When it comes to managing critical supply chain issues, larger, multi-plant companies have more flexibility and can better forecast their production needs, which allows them to buy out further in the market.

However, smaller companies struggle with high prices because of their size or financial constraints.

“They have to count on the spot market and can’t find the ingredients they need, so they’re having to reformulate differently or see how they can barter to get what they need,” said Lee Sanders, senior vice president of government relations and public affairs, American Bakers Association.

To manage the supply chain more predictably, Crown Bakeries places greater emphasis on its sales and operations process so it can push a high-level forecast out to its suppliers.

Clay Mr. Mullins, vice president of supply chain and logistics, Crown Bakeries, said the Brentwood, Tenn,-based company implemented a basic enterprise resource planning system into its plants and is rolling out a manufacturing requirements planning system to provide better forecasts to suppliers.

“We are placing more accurate orders and tracking the orders, so we know if they are getting delayed,” he said.

If an ingredient isn’t delivered on time, Mr. Mullins noted, Crown Bakeries tries to pull an order forward or see if the ingredient is available at another facility. Seeking an alternate supplier is the second option followed by a schedule change in production, if absolutely necessary.

Sometimes it just takes a creative alternative. The company recently had a supplier with a key ingredient available in another warehouse location but couldn’t find a truck to deliver it.

“We got our own truck and got the ingredient on the second day,” Mr. Mullins said.

From a legislative perspective, Ms. Sanders said the 2023 Farm Bill contains numerous programs that could provide a long-term impact to the supply chain.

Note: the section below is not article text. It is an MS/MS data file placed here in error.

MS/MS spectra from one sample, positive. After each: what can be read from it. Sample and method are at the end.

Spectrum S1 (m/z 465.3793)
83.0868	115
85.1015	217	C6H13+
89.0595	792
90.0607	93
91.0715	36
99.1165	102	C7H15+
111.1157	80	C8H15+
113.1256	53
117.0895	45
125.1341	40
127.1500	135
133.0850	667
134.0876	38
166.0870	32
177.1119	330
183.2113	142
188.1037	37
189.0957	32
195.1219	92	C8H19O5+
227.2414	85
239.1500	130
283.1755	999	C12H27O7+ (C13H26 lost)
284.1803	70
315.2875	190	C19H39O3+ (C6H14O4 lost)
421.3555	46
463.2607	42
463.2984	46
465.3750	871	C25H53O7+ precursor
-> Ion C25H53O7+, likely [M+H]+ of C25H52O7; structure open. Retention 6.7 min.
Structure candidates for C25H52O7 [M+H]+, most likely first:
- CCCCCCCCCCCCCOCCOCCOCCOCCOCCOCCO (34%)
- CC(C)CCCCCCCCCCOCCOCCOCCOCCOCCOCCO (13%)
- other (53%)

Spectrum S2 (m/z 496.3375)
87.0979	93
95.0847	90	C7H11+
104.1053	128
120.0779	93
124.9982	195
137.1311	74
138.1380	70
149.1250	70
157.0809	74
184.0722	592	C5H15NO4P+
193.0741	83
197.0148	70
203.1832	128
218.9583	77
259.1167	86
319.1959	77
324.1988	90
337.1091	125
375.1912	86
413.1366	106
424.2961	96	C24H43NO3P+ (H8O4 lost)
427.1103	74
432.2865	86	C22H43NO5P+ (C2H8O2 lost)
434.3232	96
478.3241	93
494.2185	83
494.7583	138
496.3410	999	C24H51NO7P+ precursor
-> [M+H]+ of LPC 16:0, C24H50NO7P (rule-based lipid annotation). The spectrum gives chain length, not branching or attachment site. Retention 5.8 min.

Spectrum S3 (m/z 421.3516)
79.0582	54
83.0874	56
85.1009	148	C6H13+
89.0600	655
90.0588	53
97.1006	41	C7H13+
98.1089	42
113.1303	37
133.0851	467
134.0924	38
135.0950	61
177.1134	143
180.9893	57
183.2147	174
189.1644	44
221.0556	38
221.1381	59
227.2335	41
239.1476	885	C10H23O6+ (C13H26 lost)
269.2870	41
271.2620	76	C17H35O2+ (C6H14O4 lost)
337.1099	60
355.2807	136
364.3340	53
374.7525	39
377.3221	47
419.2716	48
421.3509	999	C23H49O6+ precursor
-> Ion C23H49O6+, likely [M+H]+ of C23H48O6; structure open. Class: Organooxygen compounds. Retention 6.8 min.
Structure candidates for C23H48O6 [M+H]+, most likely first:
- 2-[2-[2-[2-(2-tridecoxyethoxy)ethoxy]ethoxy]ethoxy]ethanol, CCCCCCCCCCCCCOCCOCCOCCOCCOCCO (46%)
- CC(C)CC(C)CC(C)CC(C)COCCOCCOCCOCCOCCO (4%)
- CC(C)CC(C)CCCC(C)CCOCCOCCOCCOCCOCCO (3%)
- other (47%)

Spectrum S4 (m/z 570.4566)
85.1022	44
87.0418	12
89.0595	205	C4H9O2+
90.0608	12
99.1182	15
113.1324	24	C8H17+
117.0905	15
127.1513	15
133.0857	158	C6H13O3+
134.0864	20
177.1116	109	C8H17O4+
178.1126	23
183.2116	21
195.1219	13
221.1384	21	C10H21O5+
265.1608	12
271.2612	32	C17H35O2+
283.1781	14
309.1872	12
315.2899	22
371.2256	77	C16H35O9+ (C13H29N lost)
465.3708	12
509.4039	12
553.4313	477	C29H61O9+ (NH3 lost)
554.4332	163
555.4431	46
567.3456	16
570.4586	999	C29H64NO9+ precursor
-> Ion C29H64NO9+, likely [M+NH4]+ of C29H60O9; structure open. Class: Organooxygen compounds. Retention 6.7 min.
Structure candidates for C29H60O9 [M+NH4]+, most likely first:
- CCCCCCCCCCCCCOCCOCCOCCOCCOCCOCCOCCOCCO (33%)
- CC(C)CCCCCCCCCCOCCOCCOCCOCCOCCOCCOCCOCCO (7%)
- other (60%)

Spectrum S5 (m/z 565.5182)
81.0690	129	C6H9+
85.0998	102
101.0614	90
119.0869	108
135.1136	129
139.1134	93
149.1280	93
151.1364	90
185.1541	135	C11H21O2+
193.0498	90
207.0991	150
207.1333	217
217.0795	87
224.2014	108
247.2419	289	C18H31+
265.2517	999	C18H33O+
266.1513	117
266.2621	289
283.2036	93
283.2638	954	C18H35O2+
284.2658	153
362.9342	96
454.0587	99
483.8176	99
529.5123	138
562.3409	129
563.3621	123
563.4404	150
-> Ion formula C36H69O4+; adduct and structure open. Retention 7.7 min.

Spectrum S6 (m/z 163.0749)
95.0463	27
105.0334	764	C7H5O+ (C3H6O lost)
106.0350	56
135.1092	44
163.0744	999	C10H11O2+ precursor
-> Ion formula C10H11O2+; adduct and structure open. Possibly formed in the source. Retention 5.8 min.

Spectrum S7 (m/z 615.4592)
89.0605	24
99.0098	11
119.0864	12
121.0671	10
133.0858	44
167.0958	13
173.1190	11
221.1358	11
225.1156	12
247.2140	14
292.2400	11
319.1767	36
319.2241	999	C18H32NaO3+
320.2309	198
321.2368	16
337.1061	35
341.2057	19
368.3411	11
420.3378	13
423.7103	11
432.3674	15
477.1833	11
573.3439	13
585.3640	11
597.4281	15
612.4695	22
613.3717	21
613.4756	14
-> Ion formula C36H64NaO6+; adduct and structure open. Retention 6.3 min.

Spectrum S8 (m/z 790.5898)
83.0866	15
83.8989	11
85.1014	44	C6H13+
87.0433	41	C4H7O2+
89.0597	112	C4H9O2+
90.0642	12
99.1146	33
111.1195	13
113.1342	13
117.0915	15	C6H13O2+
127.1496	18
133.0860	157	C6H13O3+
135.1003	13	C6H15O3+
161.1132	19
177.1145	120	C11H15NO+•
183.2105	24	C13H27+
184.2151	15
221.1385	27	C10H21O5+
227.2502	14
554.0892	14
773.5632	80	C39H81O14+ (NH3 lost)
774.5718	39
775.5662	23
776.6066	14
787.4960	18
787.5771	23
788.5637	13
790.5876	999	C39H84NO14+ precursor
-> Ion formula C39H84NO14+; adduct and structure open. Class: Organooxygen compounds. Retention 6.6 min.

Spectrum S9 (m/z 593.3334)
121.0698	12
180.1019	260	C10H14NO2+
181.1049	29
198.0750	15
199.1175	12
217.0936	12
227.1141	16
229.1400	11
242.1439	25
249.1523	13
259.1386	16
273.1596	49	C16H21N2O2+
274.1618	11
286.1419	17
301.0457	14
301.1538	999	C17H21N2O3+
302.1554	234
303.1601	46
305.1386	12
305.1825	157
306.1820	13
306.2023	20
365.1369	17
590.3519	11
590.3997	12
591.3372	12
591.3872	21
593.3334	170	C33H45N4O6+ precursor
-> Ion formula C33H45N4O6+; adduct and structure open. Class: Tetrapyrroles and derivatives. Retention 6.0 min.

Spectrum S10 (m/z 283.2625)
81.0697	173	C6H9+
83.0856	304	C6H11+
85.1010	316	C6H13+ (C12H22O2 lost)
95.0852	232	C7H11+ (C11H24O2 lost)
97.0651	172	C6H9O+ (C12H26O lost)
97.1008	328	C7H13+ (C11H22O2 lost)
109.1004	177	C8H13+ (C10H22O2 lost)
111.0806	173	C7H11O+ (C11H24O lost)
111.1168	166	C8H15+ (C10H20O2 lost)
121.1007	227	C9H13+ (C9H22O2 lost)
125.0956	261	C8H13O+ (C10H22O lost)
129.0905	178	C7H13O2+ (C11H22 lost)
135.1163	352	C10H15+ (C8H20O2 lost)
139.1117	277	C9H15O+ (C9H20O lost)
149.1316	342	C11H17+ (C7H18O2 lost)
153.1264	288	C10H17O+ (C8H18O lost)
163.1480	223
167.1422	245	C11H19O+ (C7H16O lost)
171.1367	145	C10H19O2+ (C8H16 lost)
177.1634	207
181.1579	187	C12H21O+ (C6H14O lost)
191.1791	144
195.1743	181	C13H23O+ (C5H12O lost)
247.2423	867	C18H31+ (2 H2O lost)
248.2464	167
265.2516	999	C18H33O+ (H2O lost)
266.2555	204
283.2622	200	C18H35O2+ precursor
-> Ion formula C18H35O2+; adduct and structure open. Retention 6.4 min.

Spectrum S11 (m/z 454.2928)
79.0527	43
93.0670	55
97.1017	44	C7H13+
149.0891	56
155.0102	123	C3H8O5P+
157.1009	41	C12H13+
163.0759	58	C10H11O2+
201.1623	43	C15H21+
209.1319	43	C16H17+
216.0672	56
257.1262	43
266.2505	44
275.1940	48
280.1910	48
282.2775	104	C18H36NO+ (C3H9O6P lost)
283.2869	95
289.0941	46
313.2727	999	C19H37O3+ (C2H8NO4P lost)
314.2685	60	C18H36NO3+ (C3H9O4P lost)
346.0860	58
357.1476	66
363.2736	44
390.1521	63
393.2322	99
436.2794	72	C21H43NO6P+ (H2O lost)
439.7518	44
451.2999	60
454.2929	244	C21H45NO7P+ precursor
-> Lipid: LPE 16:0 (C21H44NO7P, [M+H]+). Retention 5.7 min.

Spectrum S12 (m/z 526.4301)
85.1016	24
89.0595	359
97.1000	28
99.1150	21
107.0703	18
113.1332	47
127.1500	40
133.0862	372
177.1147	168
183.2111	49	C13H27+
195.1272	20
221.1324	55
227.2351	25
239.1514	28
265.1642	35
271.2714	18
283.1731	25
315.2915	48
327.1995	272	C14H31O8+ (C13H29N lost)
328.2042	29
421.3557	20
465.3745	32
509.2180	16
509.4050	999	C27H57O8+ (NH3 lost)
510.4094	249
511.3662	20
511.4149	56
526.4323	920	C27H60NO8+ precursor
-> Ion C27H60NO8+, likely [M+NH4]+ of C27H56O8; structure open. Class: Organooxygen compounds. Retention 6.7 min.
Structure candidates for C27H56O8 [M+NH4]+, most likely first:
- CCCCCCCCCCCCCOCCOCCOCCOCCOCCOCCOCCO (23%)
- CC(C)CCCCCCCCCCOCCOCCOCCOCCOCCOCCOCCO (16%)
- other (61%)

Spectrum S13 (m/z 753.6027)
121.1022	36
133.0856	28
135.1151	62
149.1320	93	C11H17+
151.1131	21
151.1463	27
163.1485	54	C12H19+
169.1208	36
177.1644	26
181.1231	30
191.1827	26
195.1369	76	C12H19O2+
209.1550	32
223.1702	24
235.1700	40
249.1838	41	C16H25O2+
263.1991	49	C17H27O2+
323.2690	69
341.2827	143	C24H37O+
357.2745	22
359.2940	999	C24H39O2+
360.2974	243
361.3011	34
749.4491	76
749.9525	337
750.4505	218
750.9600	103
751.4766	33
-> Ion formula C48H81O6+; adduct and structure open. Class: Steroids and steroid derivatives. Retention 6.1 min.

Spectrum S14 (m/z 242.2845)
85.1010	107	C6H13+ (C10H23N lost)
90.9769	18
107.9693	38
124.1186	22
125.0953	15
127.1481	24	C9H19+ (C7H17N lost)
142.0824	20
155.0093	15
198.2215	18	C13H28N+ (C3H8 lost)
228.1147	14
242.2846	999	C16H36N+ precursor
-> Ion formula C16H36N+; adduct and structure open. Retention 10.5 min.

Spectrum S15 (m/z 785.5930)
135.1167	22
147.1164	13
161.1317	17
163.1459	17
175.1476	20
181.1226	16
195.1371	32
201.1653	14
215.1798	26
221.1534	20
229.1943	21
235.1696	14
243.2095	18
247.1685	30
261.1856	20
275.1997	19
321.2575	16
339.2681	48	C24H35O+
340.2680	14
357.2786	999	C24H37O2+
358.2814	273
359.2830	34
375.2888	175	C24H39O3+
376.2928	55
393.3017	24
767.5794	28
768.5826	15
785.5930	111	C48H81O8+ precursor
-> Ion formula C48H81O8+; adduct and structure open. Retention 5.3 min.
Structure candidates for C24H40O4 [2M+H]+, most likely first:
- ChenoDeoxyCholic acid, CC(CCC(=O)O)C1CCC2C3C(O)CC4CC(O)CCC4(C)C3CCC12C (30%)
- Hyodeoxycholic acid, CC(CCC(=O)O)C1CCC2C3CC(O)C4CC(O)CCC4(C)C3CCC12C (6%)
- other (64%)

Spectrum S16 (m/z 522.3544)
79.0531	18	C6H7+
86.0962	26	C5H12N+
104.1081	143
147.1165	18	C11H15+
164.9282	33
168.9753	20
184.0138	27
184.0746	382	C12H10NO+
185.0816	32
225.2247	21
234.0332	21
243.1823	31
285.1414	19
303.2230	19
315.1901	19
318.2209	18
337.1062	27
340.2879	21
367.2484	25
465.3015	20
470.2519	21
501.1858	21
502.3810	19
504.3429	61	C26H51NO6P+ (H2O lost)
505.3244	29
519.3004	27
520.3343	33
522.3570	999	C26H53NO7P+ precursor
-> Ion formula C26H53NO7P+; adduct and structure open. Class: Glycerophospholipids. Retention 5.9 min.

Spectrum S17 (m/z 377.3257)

Among the litany of options is sugar reform and relaxing restrictions on imports, something the baking industry has been seeking for decades, and the Conservation Reserve Program (CRP) that can open potentially environmentally sensitive acreage for US wheat and other crops.

Ms. Sanders believes supply chain challenges aren’t going away any time soon, but she is hopeful for progress in 2023 and even more in 2024.

“We’re going to see a lot of what we saw in the past year,” she said. “As we move forward, there are going to be new issues that pop up.”

Meanwhile, Jim Warren, BEMA chairman and vice president, Exact Mixing, Reading Bakery Systems, is beginning to see some price softening of equipment components and ingredients.

A BEMA Intel survey of its members anticipates 2023 to be a lot like 2022 with conditions improving in 2024, barring any unforeseen global event.

“But even if prices decrease significantly, the reduced prices will still far exceed those of 18 to 24 months ago,” he explained. “Also, commodity cost reductions will be slow to reach the bottom line as both manufacturers of finished products and equipment have not passed all cost increases on to the end users.

This article is an excerpt from the February 2023 issue of Baking & Snack. To read the entire feature on Supply Chain, click here.